Can I Trust My Networking Gear?
This week Brad Davis from California asks:
“Can I trust my networking gear? I have heard a lot about NSA backdoors in Cisco and Juniper routers and firewalls. How can I tell if my networking gear has not been compromised?”
Well, Mr. Davis – I don’t know about you, but I was not a fan of the Harry Potter books or movies. All those wizards with all those powers and not one of them had cured the common cold or developed a telephone system so when you reached the wrong extension at a company the person didn’t have to say “I’ll try to transfer you, but if I lose you, here is the correct extension…” – let alone solved any cybersecurity problems. They seemed too busy playing polo on flying brooms and sending messages via owls, if you ask me.
But, in one of the 754 Harry Potter books there was one great quote by Mr. Weasley, who I believe headed up the Office for the Detection and Confiscation of Counterfeit Defensive Spells and Protective Objects, who surely had information technology in mind when he said: “Never trust anything that can think for itself, if you can't see where it keeps its brain.”
Now, cynical folk out there might tell you that even when you can see where something keeps its brain (such as a human being, a Rottweiler or a politician) you still should not trust it, but let’s not fall to their level in this discussion.
I’ll paraphrase Mr. Weasley by saying “Never trust anything that runs software.” And rather than get into a long discussion here on why that is so, I’ll simply remind you that “software engineering” is still an oxymoron – and really showing no signs of getting any less oxymoronic.
What we are really asking when we ask if can trust something is “Will it harm me if I don’t take extra precautions?” The simple answer to that question for anything that runs software is “Yes – expect pain if you aren’t careful.” It all gets down to how much and what type of harm you will endure – there is a 100% probability that something bad will happen.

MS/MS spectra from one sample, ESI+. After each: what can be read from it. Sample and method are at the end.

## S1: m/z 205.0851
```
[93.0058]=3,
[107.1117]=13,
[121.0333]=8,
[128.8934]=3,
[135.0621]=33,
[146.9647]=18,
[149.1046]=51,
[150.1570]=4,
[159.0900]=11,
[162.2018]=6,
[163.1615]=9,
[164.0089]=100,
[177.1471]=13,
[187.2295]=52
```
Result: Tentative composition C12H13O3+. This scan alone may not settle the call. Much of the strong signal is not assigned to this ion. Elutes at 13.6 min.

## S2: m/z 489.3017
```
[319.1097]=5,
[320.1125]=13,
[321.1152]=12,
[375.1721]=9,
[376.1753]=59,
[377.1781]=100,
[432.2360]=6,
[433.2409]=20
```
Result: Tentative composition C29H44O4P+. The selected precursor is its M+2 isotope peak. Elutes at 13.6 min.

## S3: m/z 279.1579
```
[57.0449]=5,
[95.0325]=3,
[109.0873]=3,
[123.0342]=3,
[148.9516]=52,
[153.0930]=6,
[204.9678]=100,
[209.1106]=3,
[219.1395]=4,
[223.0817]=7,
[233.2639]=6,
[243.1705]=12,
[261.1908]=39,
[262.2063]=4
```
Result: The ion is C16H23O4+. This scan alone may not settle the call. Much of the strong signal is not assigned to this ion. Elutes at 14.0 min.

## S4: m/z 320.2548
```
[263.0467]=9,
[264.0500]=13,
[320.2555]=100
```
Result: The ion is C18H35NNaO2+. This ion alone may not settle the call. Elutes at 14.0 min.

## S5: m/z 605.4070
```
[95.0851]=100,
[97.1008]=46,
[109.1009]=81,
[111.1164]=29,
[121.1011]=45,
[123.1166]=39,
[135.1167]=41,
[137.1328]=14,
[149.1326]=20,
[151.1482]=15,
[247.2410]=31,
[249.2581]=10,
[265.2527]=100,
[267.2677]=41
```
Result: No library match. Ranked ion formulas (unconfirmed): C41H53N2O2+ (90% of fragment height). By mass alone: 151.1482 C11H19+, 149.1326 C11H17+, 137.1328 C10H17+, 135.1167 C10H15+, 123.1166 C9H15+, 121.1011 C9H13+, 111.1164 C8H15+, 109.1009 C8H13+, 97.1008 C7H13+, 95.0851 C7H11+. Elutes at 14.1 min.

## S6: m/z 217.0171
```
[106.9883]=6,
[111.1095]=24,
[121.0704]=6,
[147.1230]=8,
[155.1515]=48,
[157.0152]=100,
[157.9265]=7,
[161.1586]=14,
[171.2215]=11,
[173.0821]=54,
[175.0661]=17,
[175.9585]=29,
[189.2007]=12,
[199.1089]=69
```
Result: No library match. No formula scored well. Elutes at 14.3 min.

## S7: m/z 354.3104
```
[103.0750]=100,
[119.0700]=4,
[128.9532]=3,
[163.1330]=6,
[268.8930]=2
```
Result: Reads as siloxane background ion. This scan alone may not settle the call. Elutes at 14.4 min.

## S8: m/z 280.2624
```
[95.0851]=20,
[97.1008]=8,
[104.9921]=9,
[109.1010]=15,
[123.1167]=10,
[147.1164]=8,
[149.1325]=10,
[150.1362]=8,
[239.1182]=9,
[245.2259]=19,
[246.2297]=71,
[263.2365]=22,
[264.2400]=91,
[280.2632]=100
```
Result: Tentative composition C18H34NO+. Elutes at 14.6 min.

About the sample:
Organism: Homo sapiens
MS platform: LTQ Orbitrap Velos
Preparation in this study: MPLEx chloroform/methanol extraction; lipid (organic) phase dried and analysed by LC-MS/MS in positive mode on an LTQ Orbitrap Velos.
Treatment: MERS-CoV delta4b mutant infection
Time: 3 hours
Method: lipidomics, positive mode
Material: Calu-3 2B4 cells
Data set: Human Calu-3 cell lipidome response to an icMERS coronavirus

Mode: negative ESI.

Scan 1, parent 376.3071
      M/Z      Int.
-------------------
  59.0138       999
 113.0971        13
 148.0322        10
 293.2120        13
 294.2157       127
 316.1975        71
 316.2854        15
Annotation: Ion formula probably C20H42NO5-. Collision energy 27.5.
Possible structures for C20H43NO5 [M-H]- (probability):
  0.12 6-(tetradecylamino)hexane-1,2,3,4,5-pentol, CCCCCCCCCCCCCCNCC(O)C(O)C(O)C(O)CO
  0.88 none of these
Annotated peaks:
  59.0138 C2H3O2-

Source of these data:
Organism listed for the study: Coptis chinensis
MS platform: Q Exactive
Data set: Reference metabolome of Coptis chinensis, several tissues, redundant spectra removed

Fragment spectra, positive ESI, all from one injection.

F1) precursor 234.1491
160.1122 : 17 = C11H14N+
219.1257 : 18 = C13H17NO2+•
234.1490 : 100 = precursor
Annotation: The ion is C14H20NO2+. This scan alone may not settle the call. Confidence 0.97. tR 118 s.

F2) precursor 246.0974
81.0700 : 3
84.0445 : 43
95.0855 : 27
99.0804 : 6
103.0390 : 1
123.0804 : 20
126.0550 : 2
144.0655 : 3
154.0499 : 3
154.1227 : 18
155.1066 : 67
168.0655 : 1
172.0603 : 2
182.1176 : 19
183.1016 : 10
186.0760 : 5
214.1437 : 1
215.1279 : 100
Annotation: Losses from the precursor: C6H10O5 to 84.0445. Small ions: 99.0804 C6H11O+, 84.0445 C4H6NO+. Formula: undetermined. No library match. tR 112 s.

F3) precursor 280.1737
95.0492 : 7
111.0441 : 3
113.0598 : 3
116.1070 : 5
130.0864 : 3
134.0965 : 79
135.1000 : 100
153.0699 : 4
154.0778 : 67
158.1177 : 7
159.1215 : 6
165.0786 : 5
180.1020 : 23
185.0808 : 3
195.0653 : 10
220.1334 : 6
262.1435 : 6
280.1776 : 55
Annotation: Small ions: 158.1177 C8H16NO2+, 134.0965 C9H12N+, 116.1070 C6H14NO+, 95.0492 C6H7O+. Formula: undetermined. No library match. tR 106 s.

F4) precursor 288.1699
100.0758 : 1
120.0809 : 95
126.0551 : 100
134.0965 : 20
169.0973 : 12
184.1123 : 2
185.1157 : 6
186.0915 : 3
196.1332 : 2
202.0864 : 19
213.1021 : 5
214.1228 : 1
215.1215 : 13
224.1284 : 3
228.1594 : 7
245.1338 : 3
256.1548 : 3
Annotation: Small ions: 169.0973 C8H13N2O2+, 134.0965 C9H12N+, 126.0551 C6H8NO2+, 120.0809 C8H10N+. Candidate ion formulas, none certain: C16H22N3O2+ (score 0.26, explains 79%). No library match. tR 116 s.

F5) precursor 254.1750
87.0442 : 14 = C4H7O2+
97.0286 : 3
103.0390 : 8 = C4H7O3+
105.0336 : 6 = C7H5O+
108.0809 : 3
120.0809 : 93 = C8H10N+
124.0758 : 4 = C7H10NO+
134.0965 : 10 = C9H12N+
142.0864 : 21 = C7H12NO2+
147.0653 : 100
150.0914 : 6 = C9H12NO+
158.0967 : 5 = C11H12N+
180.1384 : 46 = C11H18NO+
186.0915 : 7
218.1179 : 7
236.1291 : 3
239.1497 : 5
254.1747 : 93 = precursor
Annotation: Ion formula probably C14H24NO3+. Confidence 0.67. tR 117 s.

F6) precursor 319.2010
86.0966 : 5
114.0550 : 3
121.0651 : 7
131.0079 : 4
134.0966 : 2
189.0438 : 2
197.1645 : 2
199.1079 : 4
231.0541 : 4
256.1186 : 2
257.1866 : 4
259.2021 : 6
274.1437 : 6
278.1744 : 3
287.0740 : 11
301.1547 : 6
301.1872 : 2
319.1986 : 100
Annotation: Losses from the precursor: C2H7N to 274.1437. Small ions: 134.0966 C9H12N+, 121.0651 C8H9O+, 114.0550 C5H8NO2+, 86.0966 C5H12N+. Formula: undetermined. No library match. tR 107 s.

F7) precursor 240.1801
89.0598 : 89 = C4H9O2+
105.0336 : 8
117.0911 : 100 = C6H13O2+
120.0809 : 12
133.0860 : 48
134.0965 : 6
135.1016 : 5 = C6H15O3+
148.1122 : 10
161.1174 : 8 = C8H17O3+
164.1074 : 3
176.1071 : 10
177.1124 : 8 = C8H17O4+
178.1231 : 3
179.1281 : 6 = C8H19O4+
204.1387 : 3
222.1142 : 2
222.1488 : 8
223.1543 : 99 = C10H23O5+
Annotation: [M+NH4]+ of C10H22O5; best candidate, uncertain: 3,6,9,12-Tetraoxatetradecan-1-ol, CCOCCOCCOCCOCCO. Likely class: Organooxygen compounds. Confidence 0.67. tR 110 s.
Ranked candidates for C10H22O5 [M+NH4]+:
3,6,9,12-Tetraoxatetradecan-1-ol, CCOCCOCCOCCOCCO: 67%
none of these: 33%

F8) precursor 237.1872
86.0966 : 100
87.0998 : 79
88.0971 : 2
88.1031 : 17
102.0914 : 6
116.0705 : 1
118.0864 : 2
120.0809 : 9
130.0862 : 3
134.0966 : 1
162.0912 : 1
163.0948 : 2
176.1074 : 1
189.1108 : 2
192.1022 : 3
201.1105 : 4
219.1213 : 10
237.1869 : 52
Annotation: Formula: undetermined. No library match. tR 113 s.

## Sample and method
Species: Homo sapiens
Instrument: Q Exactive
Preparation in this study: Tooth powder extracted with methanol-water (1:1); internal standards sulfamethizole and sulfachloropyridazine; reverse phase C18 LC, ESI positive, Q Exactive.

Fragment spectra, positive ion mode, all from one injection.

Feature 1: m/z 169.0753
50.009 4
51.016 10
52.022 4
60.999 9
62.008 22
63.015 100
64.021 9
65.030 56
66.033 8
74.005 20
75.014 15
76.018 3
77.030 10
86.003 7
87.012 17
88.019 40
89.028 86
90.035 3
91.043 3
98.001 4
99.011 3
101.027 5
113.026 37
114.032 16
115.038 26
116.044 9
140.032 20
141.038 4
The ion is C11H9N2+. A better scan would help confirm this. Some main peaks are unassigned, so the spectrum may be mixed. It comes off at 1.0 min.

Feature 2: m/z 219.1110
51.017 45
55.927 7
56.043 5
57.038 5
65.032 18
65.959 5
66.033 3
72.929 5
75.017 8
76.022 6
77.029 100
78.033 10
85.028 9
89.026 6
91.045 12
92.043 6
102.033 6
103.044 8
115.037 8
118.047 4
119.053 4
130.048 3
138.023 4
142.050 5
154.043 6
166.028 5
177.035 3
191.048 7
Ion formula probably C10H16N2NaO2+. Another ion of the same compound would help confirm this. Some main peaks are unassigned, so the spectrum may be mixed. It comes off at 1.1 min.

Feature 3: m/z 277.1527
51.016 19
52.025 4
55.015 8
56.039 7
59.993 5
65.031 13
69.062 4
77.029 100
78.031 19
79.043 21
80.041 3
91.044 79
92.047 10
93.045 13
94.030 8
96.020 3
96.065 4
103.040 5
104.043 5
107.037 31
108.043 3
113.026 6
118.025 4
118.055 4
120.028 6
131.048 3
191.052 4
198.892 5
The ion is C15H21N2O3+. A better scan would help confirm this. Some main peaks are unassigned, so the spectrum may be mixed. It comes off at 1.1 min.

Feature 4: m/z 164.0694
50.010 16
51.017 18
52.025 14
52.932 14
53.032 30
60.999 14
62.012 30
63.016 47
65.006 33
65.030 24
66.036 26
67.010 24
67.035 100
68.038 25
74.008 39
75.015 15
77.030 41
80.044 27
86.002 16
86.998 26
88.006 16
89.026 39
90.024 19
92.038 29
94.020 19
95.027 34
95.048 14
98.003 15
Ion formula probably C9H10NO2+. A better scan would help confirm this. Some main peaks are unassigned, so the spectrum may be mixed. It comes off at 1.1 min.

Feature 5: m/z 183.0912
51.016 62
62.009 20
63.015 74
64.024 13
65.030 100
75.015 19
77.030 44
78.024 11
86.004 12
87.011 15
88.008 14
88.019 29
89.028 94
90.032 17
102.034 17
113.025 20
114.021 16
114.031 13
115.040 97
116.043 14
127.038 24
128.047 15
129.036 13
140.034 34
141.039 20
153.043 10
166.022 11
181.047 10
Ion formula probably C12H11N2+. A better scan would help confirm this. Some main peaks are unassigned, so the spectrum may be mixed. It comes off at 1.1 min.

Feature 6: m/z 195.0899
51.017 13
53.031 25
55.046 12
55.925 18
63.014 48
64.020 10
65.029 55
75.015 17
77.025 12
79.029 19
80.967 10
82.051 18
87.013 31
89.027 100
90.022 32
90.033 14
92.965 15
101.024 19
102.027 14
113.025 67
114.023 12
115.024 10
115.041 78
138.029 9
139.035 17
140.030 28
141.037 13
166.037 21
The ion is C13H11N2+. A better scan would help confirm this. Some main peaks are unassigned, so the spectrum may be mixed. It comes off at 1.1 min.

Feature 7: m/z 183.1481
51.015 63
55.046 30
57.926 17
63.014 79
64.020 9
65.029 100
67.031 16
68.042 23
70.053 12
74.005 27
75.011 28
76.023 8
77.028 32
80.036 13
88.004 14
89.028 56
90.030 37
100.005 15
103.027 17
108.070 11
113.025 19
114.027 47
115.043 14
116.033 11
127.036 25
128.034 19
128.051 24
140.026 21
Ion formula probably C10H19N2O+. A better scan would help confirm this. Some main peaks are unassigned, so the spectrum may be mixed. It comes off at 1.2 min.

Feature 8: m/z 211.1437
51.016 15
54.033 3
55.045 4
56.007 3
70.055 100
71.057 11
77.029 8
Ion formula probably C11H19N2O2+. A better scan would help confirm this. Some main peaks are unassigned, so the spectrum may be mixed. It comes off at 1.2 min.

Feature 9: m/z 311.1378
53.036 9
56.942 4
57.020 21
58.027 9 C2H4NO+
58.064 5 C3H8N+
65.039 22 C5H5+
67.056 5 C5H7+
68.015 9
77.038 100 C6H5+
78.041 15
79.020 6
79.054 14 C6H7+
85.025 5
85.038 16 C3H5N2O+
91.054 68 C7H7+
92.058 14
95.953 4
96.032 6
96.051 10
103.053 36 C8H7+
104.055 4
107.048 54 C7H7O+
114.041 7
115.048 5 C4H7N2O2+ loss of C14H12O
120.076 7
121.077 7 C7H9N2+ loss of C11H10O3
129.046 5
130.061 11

So, back to your router. You really should not trust it, but the possibility of NSA having installed a backdoor in it is probably the least of your worries. I’m not saying that NSA or other national intelligence agencies haven’t compromised various pieces of technology – the evidence says they probably have.
But the vast majority of harm caused to businesses and government agencies has not, does not and will not come from governments exploiting compromises they have cleverly gotten built into or installed into technology – the vast majority of harm is financially motivated attackers using compromises the manufacturers of products have built into them (knowingly and unknowingly) and through the sloppy management practices of the IT organizations buying and using those products.
If you want to minimize the odds of harm, (1) require all vendors to show you proof that the software in the product has been tested for known vulnerabilities, (2) configure that router to limit access and (3) minimize the exposure of unneeded services – and monitor to make sure the router stays that way. If you look at any breach report (such as Verizon’s) you will see the vast majority of breaches can be traced to failure to do those three things.
Now, for governments that are worried about other governments, different story – but not really much different. The UK was worried about British Telecom using Huawei routers in the British national telecom system, so they required Huawei to fund a testing center that does (1) for all Huawei software releases and have programs in place to make sure (2) and (3) happen as well.
Let me leave you with one last thought, Mr. Davis Probably the first visceral demonstration we all received about trust was that old game where someone would stand behind you and if you trusted them you would fall backwards into their arms and they would catch you - no harm would come to you. Do not do that with your router, server, web site, smart phone, tablet, WiFi baby monitor or anything else that runs software.